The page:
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Displaying 16 - 30 of 93 news clips related to this topic.


Prof. Sinan Aral speaks with Kara Miller of GBH’s Innovation Hub about his research examining the impact of social media on everything from business re-openings during the Covid-19 pandemic to politics.


Prof. Sinan Aral speaks with NPR’s Michael Martin about his new book, “The Hype Machine,” which explores the benefits and downfalls posed by social media. “I've been researching social media for 20 years. I've seen its evolution and also the techno utopianism and dystopianism,” says Aral. “I thought it was appropriate to have a book that asks, 'what can we do to really fix the social media morass we find ourselves in?'”

New York Times

New York Times reporter Benedict Carey spotlights a new study co-authored by Prof. Drazen Prelec that examines lying and cheating patterns.


MIT researchers have developed an AI system that can predict Alzheimer’s risk by forecasting how patients will perform on a test measuring cognitive decline up to two years in advance, reports Casey Ross for STAT

Boston Globe

A gift from alumnus Charles Broderick will enable researchers at MIT and Harvard to investigate how cannabis effects the brain and behavior, reports Felice Freyer for The Boston Globe. Prof. John Gabrieli explains that it has been “incredibly hard” to get funding for marijuana research. “Without the philanthropic boost, it could take many years to work through all these issues,” he notes.


WBUR reporter Carey Goldberg spotlights how a gift from alumnus Charles Broderick is funding research on cannabis and its impacts on the brain. "We were saying, 'Wouldn't it be great to study this?'” says Prof. Myriam Heiman of the need to study the impacts of cannabis. "And then this gift comes along and really is enabling us to do everything we wanted to do."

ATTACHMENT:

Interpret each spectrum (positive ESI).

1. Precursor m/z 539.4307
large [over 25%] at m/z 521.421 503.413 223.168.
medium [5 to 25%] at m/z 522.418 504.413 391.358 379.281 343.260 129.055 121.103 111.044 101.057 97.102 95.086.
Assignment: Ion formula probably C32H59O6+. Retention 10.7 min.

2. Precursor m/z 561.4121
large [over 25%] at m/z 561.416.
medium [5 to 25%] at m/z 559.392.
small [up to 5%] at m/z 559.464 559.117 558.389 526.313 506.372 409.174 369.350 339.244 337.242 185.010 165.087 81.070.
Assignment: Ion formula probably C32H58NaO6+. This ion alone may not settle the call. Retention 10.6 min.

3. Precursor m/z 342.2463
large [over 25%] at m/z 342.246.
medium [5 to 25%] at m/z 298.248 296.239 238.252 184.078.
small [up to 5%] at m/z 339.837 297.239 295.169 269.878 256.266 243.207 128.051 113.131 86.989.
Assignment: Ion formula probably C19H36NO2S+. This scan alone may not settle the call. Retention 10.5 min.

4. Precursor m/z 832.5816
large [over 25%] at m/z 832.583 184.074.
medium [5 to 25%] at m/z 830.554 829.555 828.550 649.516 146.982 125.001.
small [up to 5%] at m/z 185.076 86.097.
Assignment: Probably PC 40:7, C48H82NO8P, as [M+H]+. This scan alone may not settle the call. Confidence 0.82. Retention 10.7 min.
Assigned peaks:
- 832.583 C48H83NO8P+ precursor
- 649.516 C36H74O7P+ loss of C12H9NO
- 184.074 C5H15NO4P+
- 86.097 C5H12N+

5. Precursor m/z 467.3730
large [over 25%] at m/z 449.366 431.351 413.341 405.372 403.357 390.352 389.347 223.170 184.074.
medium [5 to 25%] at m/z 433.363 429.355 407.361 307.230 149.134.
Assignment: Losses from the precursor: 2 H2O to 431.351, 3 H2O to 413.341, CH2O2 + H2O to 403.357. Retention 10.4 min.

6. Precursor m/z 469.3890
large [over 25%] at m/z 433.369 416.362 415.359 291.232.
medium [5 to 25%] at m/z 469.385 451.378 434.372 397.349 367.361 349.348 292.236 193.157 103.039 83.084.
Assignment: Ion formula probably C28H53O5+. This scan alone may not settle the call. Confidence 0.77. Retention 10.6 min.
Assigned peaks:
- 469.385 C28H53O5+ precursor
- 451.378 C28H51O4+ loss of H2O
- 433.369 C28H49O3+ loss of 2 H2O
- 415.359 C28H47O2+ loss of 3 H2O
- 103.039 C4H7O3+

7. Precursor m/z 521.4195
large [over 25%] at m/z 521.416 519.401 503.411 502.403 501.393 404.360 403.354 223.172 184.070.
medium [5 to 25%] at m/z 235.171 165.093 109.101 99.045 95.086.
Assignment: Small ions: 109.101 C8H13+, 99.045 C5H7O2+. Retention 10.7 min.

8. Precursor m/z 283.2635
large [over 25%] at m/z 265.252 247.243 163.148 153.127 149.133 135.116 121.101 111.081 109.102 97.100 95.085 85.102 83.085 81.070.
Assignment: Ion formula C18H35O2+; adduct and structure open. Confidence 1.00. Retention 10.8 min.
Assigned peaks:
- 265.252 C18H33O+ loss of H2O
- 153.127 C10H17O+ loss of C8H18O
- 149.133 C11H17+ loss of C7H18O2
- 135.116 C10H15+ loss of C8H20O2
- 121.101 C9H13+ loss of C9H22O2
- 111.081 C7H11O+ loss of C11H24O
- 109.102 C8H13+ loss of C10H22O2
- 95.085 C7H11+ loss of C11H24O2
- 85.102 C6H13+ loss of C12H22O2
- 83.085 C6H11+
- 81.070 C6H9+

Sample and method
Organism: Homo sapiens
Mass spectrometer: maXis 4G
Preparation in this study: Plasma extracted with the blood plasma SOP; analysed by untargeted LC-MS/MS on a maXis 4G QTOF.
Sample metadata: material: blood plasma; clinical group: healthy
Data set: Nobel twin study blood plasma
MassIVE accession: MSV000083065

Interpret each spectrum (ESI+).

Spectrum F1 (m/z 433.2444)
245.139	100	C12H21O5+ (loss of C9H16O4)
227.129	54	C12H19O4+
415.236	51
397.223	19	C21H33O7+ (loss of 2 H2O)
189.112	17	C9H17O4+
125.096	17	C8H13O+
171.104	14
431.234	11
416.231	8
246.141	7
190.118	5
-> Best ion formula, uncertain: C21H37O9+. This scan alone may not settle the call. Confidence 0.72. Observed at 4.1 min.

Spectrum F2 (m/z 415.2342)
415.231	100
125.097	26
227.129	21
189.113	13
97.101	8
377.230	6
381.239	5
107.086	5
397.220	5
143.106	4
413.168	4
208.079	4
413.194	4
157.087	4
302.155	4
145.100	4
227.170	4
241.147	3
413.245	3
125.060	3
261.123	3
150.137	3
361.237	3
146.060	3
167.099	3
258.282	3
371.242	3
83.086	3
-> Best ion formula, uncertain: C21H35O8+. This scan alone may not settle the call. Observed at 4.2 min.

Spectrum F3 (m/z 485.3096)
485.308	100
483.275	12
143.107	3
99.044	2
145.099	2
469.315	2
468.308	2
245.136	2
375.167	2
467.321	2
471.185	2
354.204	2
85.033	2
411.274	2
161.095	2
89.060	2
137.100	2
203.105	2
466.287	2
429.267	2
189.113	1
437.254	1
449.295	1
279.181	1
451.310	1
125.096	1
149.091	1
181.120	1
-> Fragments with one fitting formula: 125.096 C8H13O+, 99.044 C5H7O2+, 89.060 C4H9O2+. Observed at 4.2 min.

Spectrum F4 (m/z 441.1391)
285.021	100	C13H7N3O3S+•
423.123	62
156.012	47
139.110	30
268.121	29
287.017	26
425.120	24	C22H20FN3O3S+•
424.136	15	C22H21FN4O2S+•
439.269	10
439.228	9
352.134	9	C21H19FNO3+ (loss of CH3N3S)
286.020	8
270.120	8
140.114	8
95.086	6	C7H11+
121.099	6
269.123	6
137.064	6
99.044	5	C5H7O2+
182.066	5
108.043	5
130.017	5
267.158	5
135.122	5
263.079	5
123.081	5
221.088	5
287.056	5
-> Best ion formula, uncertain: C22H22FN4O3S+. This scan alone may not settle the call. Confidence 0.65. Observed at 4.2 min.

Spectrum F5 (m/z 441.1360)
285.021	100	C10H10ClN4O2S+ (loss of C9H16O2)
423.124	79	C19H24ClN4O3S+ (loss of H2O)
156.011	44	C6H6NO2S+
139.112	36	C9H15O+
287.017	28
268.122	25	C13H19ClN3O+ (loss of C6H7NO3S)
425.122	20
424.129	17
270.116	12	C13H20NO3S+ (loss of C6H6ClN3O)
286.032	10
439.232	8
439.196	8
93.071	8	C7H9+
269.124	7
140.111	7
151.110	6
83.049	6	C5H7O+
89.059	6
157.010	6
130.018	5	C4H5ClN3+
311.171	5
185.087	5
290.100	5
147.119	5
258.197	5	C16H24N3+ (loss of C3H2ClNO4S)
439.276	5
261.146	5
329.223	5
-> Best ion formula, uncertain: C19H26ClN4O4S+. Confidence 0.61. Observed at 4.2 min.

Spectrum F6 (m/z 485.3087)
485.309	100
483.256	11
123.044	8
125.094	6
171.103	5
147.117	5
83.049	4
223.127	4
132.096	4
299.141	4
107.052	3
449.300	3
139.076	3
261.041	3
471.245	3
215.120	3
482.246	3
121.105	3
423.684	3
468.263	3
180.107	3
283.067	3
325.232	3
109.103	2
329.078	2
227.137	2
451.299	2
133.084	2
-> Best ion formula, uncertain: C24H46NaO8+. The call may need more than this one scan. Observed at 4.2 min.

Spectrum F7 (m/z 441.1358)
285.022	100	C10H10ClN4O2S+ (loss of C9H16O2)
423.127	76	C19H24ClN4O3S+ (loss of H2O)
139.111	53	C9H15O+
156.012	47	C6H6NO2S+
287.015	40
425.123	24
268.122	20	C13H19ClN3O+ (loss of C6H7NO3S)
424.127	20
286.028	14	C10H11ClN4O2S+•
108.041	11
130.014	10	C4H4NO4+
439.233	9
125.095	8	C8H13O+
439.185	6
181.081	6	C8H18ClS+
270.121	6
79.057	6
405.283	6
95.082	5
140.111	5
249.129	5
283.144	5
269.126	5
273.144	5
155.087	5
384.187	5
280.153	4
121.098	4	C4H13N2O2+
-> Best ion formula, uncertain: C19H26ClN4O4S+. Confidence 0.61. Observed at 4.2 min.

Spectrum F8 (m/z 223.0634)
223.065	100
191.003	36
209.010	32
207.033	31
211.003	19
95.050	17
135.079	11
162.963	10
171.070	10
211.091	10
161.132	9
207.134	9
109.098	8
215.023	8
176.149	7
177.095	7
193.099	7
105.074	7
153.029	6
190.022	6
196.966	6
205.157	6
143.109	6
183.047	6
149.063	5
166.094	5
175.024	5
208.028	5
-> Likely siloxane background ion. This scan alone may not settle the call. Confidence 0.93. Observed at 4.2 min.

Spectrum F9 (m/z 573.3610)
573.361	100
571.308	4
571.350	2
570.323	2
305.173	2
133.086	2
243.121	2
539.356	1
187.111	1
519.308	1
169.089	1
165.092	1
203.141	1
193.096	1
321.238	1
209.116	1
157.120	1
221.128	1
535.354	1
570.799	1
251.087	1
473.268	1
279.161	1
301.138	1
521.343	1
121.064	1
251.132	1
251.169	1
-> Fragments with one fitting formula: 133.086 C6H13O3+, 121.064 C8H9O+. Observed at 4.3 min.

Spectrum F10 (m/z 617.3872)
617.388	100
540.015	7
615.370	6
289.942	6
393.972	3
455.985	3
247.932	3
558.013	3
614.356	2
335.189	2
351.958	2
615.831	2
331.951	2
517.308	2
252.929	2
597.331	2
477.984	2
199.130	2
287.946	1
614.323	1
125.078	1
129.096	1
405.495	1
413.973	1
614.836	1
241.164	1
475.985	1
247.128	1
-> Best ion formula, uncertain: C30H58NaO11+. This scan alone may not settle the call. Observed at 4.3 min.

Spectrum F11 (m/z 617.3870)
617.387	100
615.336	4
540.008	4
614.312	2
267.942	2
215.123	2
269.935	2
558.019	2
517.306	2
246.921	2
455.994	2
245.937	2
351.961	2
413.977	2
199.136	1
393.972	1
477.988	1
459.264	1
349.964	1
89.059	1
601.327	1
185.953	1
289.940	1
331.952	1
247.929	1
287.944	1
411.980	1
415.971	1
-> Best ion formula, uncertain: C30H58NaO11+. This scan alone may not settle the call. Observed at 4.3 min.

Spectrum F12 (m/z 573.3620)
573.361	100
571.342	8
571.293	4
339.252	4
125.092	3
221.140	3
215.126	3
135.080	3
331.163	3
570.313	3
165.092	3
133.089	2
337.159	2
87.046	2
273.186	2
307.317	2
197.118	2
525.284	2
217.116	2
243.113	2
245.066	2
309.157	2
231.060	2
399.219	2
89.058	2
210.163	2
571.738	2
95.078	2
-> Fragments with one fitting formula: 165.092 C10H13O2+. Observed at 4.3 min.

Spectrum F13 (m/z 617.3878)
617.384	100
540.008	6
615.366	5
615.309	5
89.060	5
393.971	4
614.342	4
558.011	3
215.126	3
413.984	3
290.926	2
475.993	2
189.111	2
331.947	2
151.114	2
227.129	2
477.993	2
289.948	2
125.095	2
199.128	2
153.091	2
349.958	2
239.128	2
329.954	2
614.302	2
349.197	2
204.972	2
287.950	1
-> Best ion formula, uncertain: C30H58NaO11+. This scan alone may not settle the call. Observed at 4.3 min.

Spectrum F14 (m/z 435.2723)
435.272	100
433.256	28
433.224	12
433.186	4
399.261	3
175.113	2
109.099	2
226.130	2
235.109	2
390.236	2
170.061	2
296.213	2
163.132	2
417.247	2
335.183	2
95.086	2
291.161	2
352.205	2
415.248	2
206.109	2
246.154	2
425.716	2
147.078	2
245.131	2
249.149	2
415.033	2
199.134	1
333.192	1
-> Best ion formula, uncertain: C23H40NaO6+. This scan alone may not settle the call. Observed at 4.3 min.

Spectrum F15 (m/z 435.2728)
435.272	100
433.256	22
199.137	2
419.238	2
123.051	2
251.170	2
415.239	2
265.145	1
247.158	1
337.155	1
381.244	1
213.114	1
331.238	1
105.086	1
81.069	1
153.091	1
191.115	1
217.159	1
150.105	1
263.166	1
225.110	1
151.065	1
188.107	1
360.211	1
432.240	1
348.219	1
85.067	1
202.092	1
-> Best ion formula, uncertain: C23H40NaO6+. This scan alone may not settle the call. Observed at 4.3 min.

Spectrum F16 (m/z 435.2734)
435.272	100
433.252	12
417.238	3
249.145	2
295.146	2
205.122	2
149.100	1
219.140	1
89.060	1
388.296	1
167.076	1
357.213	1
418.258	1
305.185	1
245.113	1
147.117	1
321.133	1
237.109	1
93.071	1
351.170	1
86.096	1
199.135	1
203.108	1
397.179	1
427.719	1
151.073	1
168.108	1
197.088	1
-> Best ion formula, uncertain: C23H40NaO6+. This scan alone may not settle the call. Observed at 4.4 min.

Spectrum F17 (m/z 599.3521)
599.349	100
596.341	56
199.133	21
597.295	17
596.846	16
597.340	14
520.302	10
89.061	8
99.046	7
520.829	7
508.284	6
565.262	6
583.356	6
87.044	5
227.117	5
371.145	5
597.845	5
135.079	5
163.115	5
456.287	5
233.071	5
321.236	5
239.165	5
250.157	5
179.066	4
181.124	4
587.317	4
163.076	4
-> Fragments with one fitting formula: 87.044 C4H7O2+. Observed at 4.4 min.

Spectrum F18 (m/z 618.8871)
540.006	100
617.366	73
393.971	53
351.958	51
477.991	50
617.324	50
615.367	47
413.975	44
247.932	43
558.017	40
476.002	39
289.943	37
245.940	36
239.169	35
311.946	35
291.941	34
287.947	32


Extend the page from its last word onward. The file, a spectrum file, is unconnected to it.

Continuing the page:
The Daily Beast

A new paper co-authored by Prof. David Rand shows that people are more likely to buy solar panels if the salesperson actually uses them. Study participants believed the salesperson’s personal behavior “was a stronger signifier of their beliefs than any sales pitch, no matter how sincere,” reports Tarpley Hitt for The Daily Beast.

Popular Science

Popular Science reporter Rob Verger highlights how an MIT spinout and MIT researchers are developing tools to detect depression. “The big vision is that you have a system that can digest organic, natural conversations, and interactions, and be able to make some conclusion about a person’s well-being,” says grad student Tuka Alhanai.


MIT researchers have developed neural networks that can recognize speech patterns that are indicative of depression, writes Anna Powers for Forbes. “Because the model is generalized and does not rely on specific questions to be asked,” explains Powers, “the hope is that this model can be implemented into mobile apps that will allow people to detect depression through natural conversation.”


MIT researchers have developed a model that can help detect depression by analyzing an individual’s speech patterns, reports Kaveh Waddell for Axios. Waddell explains that the researchers, “trained an AI system using 142 recorded conversations to assess whether a person is depressed and, if so, how severely.”


MIT researchers have developed a new system that can detect depression by examining a patient’s speech and writing, reports John Biggs for TechCrunch. Biggs writes that the system could “help real therapists find and isolate issues automatically versus the long process of analysis. It’s a fascinating step forward in mental health.”

Boston Globe

Boston Globe reporter Martin Finucane writes that MIT researchers have identified the region of the brain responsible for generating negative emotions. “The findings could help scientists better understand how some of the effects of depression and anxiety arise, and guide development of new treatments,” Finucane explains.

NBC News

Kate Baggaley writes for NBC News that movement tracking technology developed by MIT researchers can be helpful for monitoring the elderly or sick. The system could be used to monitor an elderly relative and, “receive an instant alert if he or she falls,” or a doctor could use it to monitor the progression of a patient’s disease, explains Baggaley.


CSAIL researchers have created a deep learning system that can isolate individual musical instruments in a video by clicking on the specific instrument, writes Andrew Liszewski for Gizmodo. The researchers suggest the system, “could be a vital tool when it comes to remixing and remastering older performances where the original recordings no longer exist,” explains Liszewski.

BBC News

BBC Click reporter Gareth Mitchell speaks with postdoc Oggi Rudovic about his work developing a system that allows autism therapy robots to help teach children how to decipher different emotions. Rudovic explains that the technology can “assist the therapist and also to make the whole therapy process engaging for the child.”